Human-Landscape Interactions in the 21st Century begins with a review of background assumptions and concepts underpinning, and at times obscuring, modern research priorities and debates in human ecology and landscape studies from the perspective and data limits of archaeology.

The overview describes current archaeological and paleo-ecological evidence for prehistoric human/cultural impacts affecting, and responses to, environmental change, as well as recent popular theories attributing significant episodes of culture-change to various, and at times, biblical, catastrophic droughts and floods in human history.

International case studies are used to highlight the role archaeology is beginning to play in providing new insights into the processes of environmental trauma and degradation, sudden climate change, the loss of  habitats and species diversity, sea level rise, the associated spectre of inundated of coastal and river habitats, and of the often parallel pattern encroaching desertification.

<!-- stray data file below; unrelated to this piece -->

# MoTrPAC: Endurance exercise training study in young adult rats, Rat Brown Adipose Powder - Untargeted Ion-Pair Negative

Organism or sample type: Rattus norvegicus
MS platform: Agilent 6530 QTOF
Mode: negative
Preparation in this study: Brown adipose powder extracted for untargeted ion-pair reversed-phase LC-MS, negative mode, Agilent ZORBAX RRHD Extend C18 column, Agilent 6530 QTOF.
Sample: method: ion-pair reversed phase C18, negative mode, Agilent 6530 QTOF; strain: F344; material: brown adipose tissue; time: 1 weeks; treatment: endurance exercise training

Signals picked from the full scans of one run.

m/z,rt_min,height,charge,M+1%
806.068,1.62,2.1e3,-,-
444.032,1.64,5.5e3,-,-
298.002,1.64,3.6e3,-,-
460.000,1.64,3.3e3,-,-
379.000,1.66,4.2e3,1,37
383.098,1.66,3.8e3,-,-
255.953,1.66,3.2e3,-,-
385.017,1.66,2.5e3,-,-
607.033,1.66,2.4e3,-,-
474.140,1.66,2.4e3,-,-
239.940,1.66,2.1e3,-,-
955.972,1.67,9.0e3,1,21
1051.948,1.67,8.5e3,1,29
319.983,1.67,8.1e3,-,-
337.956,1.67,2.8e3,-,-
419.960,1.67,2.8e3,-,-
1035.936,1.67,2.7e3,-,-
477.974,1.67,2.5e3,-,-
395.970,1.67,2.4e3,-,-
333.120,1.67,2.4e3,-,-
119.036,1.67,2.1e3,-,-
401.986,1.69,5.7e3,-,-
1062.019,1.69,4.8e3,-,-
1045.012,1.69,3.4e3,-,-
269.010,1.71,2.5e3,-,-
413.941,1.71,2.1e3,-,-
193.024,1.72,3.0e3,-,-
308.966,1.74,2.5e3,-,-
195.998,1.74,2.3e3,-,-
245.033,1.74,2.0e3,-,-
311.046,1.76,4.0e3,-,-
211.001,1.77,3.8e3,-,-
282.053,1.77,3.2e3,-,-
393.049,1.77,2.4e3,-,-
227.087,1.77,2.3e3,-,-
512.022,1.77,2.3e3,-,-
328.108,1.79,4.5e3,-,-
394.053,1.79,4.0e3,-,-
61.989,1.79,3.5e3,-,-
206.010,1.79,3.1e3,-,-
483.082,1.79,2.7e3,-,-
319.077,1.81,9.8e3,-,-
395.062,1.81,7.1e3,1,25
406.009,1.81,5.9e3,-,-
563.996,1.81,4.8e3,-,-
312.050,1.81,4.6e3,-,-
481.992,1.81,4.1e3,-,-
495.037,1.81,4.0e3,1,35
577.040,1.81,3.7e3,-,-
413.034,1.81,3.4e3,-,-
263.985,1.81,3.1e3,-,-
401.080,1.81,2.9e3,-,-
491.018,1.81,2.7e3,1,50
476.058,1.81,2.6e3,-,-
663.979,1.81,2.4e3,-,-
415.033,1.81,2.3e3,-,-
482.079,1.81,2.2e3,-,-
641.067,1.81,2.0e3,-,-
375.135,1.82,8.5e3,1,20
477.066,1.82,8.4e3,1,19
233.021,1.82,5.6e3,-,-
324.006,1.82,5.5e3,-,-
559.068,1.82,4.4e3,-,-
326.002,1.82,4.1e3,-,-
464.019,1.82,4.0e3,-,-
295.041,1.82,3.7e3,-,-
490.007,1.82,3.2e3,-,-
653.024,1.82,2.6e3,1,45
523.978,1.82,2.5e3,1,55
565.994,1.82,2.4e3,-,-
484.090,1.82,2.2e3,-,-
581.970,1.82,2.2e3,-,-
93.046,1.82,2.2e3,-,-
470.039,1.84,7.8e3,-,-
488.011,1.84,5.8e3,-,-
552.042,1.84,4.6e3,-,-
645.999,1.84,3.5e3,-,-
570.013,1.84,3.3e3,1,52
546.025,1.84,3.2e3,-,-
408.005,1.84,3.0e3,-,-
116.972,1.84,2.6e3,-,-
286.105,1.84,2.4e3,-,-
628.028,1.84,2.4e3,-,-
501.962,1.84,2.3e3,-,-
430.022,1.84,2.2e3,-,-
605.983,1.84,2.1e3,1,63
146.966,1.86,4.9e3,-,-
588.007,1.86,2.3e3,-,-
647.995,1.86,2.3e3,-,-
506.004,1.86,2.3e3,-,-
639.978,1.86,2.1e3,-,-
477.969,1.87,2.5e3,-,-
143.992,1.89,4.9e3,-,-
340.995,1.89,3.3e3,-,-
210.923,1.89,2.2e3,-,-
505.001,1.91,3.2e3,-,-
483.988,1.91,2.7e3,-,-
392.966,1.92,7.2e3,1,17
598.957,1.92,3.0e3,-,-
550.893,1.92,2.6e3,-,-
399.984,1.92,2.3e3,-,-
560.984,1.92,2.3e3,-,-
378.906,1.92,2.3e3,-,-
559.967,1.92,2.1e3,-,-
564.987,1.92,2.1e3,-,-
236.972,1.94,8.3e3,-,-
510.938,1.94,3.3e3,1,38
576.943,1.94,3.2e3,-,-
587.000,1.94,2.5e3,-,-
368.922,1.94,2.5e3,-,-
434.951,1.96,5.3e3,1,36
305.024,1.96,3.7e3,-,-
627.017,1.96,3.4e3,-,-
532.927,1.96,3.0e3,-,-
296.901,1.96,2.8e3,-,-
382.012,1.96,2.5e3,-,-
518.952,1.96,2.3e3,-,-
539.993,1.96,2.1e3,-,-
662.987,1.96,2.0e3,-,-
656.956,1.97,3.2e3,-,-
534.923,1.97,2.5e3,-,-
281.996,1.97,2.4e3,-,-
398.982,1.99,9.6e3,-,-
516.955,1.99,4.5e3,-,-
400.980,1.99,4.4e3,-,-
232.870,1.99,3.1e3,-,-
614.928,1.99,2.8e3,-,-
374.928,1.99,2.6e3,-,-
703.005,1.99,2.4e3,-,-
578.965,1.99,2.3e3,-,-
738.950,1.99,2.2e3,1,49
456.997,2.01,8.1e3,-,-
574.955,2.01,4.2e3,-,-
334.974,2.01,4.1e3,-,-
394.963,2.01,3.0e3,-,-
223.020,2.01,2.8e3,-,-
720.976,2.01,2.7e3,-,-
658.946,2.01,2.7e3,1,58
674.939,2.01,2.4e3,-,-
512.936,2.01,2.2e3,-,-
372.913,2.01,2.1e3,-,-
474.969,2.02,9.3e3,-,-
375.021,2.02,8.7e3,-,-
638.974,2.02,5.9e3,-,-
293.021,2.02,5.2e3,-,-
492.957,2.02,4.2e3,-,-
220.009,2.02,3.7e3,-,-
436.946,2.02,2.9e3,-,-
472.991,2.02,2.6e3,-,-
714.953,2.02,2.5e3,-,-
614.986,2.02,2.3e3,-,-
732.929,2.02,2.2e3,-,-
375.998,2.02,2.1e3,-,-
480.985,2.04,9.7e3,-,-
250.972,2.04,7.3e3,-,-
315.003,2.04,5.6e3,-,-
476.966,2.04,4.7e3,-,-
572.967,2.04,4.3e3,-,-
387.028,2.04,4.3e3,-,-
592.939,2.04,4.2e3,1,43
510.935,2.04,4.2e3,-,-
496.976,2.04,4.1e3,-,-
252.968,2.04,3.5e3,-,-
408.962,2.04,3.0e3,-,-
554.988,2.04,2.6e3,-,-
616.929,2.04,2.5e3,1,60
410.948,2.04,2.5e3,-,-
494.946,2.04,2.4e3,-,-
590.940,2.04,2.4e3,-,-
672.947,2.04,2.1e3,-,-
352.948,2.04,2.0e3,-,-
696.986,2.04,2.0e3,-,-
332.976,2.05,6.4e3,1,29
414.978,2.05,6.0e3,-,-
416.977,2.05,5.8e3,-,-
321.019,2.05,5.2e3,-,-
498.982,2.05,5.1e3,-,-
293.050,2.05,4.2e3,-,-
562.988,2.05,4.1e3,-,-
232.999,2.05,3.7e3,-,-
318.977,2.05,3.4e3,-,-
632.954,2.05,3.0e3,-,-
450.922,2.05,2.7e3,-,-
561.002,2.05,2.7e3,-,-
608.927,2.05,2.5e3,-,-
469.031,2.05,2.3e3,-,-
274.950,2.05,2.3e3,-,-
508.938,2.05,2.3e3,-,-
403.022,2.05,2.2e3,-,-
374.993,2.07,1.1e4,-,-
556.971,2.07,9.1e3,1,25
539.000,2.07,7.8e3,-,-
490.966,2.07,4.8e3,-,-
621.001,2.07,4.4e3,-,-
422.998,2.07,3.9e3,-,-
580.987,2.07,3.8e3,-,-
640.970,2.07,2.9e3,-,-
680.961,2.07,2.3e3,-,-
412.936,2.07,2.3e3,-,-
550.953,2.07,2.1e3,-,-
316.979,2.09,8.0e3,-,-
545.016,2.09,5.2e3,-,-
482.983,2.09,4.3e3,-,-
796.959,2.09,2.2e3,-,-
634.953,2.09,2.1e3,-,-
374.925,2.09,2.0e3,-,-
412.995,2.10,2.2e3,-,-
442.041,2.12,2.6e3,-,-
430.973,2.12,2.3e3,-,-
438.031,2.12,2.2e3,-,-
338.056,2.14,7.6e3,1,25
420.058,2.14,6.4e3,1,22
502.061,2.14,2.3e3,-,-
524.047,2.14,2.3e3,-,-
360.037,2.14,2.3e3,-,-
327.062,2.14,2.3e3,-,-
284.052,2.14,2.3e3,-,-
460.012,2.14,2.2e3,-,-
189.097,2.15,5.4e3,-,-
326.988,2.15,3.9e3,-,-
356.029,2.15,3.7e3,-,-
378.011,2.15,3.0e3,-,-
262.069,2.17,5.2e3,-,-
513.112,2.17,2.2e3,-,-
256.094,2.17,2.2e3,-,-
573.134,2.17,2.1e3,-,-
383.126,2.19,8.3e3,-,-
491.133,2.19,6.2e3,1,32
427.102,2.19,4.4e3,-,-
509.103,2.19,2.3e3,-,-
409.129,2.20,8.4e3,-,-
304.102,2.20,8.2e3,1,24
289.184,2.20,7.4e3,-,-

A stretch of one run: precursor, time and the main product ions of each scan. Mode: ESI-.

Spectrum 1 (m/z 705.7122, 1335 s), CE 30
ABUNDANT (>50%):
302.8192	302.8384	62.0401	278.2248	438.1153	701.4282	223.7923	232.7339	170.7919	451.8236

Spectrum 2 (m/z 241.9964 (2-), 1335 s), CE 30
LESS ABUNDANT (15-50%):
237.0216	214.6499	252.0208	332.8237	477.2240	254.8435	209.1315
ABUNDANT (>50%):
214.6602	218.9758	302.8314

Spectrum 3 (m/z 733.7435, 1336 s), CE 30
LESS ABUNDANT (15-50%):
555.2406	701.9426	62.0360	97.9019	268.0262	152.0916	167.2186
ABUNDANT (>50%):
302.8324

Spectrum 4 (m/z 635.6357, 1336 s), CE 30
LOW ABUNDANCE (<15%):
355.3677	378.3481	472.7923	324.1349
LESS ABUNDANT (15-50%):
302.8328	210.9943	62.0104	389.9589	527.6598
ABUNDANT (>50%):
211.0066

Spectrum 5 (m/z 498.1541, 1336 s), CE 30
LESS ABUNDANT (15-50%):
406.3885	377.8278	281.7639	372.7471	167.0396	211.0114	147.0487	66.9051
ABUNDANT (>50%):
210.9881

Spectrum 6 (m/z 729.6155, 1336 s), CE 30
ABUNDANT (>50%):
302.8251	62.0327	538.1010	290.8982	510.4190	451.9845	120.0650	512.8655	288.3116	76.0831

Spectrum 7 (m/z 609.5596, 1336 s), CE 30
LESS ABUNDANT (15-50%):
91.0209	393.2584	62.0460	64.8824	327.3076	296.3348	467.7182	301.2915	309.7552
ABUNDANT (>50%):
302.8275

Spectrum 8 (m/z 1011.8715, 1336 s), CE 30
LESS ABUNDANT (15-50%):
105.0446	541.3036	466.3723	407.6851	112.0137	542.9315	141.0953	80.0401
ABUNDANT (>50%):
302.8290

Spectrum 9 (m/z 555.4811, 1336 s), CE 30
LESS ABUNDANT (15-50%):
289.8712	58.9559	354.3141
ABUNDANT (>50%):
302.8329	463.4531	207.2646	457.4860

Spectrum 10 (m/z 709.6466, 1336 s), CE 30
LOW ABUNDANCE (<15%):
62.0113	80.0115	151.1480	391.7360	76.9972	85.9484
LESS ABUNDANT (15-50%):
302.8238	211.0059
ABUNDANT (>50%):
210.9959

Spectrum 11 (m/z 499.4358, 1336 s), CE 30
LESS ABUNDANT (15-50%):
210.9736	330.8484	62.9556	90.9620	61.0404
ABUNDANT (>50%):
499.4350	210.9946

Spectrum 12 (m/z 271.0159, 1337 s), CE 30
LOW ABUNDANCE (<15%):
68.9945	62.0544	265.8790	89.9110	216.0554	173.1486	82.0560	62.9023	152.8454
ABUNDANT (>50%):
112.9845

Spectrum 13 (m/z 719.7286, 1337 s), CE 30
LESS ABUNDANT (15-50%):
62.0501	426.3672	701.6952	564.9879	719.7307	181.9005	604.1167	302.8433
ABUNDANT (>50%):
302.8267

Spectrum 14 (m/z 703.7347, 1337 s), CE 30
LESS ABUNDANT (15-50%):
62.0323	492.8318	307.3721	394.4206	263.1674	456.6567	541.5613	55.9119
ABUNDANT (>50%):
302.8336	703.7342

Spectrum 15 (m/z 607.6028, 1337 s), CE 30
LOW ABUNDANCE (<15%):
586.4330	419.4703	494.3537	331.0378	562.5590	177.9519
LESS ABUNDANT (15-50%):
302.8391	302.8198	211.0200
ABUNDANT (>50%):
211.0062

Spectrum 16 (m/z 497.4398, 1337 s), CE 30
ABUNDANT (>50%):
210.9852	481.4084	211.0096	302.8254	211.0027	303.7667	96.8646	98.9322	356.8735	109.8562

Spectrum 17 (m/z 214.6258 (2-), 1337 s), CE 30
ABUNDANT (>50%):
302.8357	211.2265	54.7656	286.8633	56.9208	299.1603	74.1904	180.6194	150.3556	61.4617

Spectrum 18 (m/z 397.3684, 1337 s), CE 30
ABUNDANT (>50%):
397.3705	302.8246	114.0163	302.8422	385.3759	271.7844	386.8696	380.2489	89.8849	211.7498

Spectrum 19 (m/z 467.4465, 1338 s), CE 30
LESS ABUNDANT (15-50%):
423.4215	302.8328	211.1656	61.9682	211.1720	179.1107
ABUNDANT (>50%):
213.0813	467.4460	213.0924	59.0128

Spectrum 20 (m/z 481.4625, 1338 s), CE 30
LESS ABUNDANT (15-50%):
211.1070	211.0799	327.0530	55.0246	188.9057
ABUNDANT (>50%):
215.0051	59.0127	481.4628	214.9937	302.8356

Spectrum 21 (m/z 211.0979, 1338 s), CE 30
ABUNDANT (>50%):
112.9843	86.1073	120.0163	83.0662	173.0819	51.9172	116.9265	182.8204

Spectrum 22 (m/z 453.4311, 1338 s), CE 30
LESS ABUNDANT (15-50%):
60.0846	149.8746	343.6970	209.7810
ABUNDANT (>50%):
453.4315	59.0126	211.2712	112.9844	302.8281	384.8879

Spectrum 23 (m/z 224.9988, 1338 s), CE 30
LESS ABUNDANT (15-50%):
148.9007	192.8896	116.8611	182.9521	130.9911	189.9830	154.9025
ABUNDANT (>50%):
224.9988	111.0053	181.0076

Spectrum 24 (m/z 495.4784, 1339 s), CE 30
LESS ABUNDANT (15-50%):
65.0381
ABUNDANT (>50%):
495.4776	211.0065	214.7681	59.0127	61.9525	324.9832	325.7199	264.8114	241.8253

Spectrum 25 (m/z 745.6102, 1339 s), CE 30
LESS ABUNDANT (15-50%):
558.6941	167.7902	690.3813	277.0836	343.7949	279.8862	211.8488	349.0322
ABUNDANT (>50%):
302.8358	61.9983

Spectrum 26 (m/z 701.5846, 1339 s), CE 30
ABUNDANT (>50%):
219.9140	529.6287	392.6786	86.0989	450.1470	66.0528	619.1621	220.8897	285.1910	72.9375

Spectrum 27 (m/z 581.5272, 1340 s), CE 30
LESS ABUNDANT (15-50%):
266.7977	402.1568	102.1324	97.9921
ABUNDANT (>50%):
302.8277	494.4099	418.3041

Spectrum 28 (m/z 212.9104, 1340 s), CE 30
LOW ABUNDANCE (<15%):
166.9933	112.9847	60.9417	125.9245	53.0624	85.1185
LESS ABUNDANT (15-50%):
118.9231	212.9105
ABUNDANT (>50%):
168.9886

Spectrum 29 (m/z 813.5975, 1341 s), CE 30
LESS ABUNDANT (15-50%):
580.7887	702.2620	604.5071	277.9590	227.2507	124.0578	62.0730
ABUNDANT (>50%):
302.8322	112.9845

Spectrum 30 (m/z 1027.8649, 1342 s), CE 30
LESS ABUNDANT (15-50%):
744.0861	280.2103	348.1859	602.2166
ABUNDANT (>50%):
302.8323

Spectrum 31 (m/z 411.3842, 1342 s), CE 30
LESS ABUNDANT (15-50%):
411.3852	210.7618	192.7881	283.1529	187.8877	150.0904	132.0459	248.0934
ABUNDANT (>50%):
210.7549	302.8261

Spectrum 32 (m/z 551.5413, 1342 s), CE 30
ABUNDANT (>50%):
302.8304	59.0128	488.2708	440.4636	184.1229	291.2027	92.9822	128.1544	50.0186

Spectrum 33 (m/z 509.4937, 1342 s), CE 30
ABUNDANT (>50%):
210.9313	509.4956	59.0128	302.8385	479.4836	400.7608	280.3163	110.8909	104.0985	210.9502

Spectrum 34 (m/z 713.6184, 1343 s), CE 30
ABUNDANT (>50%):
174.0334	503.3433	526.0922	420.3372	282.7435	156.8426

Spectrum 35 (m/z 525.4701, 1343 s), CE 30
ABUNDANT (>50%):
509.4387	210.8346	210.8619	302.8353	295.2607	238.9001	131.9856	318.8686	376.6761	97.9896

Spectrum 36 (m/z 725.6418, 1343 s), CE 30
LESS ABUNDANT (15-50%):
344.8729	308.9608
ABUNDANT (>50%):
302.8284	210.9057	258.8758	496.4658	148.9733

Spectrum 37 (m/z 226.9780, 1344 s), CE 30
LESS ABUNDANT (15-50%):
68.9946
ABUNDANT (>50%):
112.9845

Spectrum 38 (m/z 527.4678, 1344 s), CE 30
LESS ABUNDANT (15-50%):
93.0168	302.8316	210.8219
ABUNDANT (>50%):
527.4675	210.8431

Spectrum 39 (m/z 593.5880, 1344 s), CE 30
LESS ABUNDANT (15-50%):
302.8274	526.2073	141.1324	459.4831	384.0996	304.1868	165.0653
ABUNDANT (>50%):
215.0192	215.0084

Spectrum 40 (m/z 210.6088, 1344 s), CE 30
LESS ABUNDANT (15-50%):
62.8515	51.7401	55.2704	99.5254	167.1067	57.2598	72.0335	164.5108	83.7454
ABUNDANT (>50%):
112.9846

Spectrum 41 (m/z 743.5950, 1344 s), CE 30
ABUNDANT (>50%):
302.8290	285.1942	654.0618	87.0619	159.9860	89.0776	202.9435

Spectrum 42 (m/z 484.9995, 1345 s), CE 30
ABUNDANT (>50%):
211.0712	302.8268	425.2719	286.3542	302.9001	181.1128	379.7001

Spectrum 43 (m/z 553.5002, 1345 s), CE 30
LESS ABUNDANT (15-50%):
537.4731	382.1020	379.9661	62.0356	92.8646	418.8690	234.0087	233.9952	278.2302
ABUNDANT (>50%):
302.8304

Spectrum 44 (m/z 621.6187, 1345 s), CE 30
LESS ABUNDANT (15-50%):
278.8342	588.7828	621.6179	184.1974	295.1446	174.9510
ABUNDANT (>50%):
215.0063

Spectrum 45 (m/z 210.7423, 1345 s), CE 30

The treatment also addresses the logistical and policy implications of recent discoveries of well preserved archaeological and environmental data from formally ignored contexts beneath the sea and under the protective land-fill of modern urban landscapes.

Finally, it suggests some geospatial strategies, and data, our children will need to help address the challenges of environmental trauma in the future.
Chapter Abstract:
From: Grossman, 2007a; Figure 5

Human-Landscape Interactions in the 21st Century
In Pearsall, D. (ed). Encyclopedia of Archaeology, Elsevier/Academic Press, Oxford, England
(Revised release date: October 27, 2007)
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